has been transformed from a quirky scattering of suburban areas south of
San Francisco into a success story of mythical and global proportions.
At last count, over 90 regions world-wide were vying to promote
themselves as 70 types of "Silicon" something: alley, valley, vineyard,
swamp, seaboard, glen, fen, mesa, plain, gulch, glacier, and even a
polder.[1] The implication is that Silicon serves as a magical meta-glue
that can bond technical innovation with financial acceleration to
produce new potentials.

In this rush to represent diverse regions as jacked into the
globalisation's medium par excellence, the only remaining trace of a
region's peculiar qualities often seems to be the dominant geological
formation appended to Silicon. Gone are any references to the social,
cultural, political, and material histories that define the region and
its peoples -- the "old" structures that the "new" logic of Siliconia
must contend with.

This panel will examine different aspects of these attempts to redefine
various entities: urban and suburban development, organisational logic,
individual values, and networked environments.



* Alternative Strategies:

The New Economy is a transnational money machine. The financial markets
enable a relatively small number of shareholders to demand ever higher
returns on their investments at the expense of virtually all other

This panel presents a number of initiatives which  take the realities of
the New Economy as the starting point of their attempts to challenge this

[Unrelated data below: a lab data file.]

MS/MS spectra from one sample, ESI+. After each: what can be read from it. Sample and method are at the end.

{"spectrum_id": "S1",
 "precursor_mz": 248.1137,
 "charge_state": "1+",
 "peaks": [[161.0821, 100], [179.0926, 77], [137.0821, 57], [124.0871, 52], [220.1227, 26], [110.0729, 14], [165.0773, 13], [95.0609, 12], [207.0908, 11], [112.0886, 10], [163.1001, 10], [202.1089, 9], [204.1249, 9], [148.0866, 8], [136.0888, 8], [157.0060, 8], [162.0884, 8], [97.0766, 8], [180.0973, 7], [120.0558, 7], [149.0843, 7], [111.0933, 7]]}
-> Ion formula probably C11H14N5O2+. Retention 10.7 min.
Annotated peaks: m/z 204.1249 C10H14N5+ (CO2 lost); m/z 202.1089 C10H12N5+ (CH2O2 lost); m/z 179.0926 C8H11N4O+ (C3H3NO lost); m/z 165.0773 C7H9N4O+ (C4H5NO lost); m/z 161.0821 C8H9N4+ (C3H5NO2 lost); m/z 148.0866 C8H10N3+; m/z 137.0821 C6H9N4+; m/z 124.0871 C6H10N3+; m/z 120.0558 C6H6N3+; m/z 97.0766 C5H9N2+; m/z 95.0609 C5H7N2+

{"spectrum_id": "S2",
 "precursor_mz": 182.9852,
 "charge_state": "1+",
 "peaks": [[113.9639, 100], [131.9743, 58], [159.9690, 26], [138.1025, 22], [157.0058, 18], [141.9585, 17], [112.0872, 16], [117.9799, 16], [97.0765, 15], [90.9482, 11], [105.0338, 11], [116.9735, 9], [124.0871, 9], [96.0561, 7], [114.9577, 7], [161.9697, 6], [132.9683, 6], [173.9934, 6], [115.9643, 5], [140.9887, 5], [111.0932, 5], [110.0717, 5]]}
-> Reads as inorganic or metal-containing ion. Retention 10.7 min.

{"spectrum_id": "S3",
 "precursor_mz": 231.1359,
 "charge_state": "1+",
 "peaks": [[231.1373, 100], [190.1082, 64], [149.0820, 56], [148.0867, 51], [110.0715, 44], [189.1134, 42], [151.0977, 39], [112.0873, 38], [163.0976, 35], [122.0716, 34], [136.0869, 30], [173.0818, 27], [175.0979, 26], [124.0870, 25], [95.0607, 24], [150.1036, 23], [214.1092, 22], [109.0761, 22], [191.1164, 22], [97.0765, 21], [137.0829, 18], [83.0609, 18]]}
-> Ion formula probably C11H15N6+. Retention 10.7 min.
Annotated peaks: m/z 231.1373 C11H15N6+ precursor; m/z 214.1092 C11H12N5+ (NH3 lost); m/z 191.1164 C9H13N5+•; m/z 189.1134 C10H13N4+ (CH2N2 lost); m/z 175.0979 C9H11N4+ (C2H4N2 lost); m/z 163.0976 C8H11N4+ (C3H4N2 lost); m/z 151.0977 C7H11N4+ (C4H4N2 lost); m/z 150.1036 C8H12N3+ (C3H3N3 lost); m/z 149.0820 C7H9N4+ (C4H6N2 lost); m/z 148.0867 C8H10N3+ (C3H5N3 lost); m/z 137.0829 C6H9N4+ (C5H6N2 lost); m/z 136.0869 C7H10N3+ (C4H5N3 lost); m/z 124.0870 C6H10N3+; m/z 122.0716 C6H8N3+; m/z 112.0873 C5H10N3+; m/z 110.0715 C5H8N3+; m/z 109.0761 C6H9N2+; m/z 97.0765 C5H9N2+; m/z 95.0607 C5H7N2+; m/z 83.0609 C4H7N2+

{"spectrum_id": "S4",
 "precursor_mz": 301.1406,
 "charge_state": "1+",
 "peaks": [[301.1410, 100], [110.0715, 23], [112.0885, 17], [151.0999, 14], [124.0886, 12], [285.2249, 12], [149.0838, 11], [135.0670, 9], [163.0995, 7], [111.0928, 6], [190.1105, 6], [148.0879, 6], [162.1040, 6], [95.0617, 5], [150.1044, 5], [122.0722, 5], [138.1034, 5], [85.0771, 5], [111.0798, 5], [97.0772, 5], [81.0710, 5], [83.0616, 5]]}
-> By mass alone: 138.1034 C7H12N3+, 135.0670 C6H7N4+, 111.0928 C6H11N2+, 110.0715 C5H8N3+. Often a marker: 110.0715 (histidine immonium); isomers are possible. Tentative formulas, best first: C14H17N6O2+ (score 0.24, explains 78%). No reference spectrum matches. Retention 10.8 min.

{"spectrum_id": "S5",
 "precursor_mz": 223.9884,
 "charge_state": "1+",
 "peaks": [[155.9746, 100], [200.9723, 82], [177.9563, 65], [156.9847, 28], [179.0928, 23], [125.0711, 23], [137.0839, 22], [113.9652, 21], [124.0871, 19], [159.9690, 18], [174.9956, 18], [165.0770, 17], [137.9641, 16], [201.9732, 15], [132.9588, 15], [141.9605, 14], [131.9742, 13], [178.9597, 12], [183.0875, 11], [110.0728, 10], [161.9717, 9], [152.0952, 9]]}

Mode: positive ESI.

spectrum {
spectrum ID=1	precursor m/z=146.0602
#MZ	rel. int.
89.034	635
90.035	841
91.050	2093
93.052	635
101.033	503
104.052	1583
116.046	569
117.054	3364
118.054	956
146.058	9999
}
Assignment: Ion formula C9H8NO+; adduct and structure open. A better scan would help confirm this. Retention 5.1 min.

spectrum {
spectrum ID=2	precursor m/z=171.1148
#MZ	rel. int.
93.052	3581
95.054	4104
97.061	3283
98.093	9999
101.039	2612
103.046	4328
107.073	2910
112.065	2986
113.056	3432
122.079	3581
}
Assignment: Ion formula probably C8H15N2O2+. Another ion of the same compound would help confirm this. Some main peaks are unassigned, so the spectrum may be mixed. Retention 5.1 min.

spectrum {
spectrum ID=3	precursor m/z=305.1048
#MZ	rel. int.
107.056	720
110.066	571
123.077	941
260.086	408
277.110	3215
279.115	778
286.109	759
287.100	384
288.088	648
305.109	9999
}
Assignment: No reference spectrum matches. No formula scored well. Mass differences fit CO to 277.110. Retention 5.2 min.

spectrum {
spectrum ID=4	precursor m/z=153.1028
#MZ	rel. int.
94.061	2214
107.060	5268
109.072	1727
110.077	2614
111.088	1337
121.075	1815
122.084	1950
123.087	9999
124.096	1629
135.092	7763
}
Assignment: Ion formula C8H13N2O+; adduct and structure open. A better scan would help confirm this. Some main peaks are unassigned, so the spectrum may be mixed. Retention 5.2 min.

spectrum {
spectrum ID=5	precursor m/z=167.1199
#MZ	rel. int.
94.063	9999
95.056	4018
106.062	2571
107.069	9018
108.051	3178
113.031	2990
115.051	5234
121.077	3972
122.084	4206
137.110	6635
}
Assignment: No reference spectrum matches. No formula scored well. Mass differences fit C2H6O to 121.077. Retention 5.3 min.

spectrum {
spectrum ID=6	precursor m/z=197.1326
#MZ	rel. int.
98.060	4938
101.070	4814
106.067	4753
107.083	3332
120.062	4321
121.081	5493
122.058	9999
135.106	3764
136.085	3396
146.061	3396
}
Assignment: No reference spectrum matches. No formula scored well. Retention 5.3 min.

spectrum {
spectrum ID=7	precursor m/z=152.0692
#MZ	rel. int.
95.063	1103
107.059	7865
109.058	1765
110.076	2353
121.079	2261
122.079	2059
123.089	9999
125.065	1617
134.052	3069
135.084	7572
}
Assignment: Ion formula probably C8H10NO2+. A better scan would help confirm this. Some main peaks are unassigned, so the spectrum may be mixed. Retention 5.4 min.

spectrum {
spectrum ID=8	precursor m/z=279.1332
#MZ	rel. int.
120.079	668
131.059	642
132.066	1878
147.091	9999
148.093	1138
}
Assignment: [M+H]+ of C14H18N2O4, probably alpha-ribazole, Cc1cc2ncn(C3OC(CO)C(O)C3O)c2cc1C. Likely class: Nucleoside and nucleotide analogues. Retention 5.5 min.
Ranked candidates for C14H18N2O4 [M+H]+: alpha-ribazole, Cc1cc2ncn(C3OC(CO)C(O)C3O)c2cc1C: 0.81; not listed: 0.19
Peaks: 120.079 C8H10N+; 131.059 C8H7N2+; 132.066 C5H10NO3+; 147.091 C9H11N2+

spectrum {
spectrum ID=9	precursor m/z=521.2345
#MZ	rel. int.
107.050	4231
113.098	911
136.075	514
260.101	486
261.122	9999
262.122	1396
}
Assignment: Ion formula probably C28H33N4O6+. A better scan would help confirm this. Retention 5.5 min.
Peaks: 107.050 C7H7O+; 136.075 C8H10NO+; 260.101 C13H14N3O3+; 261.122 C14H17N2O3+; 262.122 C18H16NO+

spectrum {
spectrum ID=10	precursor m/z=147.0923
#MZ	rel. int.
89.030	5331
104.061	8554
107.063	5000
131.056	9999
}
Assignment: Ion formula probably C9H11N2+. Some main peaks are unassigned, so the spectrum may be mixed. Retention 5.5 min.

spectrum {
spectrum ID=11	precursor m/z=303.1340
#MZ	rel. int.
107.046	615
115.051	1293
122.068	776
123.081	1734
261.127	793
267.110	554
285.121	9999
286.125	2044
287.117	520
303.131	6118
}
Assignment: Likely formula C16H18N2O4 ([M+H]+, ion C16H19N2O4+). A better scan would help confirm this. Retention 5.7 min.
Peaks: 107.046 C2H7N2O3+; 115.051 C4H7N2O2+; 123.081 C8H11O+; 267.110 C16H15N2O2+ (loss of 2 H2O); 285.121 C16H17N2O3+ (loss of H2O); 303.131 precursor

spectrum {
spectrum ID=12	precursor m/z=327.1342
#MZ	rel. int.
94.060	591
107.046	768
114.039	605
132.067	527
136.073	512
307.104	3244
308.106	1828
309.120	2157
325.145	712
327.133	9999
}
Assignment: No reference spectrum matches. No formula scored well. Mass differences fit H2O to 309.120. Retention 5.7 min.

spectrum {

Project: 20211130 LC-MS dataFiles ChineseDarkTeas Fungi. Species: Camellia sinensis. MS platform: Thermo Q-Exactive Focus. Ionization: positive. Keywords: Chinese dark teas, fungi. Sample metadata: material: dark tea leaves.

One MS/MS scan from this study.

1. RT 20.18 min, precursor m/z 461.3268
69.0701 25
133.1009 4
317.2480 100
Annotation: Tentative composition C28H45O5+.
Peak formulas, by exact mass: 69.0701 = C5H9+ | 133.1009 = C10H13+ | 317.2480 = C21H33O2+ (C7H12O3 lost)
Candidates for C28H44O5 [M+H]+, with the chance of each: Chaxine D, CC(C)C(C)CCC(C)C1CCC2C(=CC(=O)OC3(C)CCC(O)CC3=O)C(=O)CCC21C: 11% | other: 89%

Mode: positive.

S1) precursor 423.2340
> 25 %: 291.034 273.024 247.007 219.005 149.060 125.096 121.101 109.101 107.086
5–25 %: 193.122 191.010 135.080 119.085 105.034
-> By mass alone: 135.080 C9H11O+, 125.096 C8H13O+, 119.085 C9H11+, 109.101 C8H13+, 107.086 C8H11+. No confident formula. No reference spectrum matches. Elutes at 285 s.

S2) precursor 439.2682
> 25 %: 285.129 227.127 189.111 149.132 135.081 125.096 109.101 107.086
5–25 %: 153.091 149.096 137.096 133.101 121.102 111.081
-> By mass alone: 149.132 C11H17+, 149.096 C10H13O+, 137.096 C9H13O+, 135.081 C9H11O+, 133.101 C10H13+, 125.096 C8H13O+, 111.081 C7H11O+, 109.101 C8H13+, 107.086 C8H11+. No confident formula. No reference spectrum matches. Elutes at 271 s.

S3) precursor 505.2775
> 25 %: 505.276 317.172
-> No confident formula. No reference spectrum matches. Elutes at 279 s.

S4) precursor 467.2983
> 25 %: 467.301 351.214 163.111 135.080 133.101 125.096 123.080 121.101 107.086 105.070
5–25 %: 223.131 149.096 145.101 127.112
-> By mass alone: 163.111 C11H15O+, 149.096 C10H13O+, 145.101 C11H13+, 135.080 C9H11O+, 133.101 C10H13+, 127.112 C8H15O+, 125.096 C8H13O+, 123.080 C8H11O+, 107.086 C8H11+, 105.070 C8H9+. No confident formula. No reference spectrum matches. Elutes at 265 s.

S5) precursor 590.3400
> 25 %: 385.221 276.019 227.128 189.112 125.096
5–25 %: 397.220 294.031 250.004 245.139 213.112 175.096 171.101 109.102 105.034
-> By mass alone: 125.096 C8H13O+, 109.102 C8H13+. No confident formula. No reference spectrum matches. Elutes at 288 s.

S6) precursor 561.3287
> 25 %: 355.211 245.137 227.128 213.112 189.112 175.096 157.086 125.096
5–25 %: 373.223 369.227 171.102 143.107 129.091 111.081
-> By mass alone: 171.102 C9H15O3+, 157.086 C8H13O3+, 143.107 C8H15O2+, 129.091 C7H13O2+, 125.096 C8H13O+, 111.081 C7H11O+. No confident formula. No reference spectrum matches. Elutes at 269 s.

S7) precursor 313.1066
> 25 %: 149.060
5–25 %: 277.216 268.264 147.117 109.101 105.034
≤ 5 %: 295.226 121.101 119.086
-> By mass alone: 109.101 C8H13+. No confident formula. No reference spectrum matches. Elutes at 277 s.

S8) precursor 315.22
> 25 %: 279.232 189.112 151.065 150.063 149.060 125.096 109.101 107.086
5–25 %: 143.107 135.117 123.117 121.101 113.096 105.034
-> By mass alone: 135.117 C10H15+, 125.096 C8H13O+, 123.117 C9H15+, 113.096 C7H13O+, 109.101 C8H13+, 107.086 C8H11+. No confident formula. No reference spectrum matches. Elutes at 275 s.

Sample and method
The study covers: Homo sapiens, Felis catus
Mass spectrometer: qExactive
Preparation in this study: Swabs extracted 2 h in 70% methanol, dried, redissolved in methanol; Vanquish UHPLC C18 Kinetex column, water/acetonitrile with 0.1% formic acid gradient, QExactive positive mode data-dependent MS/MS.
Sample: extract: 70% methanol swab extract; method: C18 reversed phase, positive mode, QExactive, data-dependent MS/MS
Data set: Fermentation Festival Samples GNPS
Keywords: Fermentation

machine on behalf of neglected human considerations.

The complexity of this project is reflected in the variety of  targets,
ranging from individual corporations (Shell, Nike etc.) to transnational
institutions (WTO, IMF),  from the structure of the financial markets, to
the corporate lobbying of the public policy process. The heterogeneity of
targets leads to a diversity of strategies. Some advocate  radical direct
action (Seattle, Washington), others public awareness campaigns (Clean
Cloths Campaign, ATTAC),  the "infiltration" of corporations through
socially responsible investment, and shareholder activism.

The aim of this panel is not just to present the various initiatives, but
to critically examine their potentials and pitfalls and find possible
synergies among their strategies.


* Inclusion and Exclusion in the New Economy

The promise of the perfect market on a global scale by the ideologists of
the New Economy, bares traces of the old idea that the proliferation of the
Internet and digital networking structures, as if by an act of nature,
promotes a more egalitarian social and economic system. Networking is
considered to provide instant access to information and communication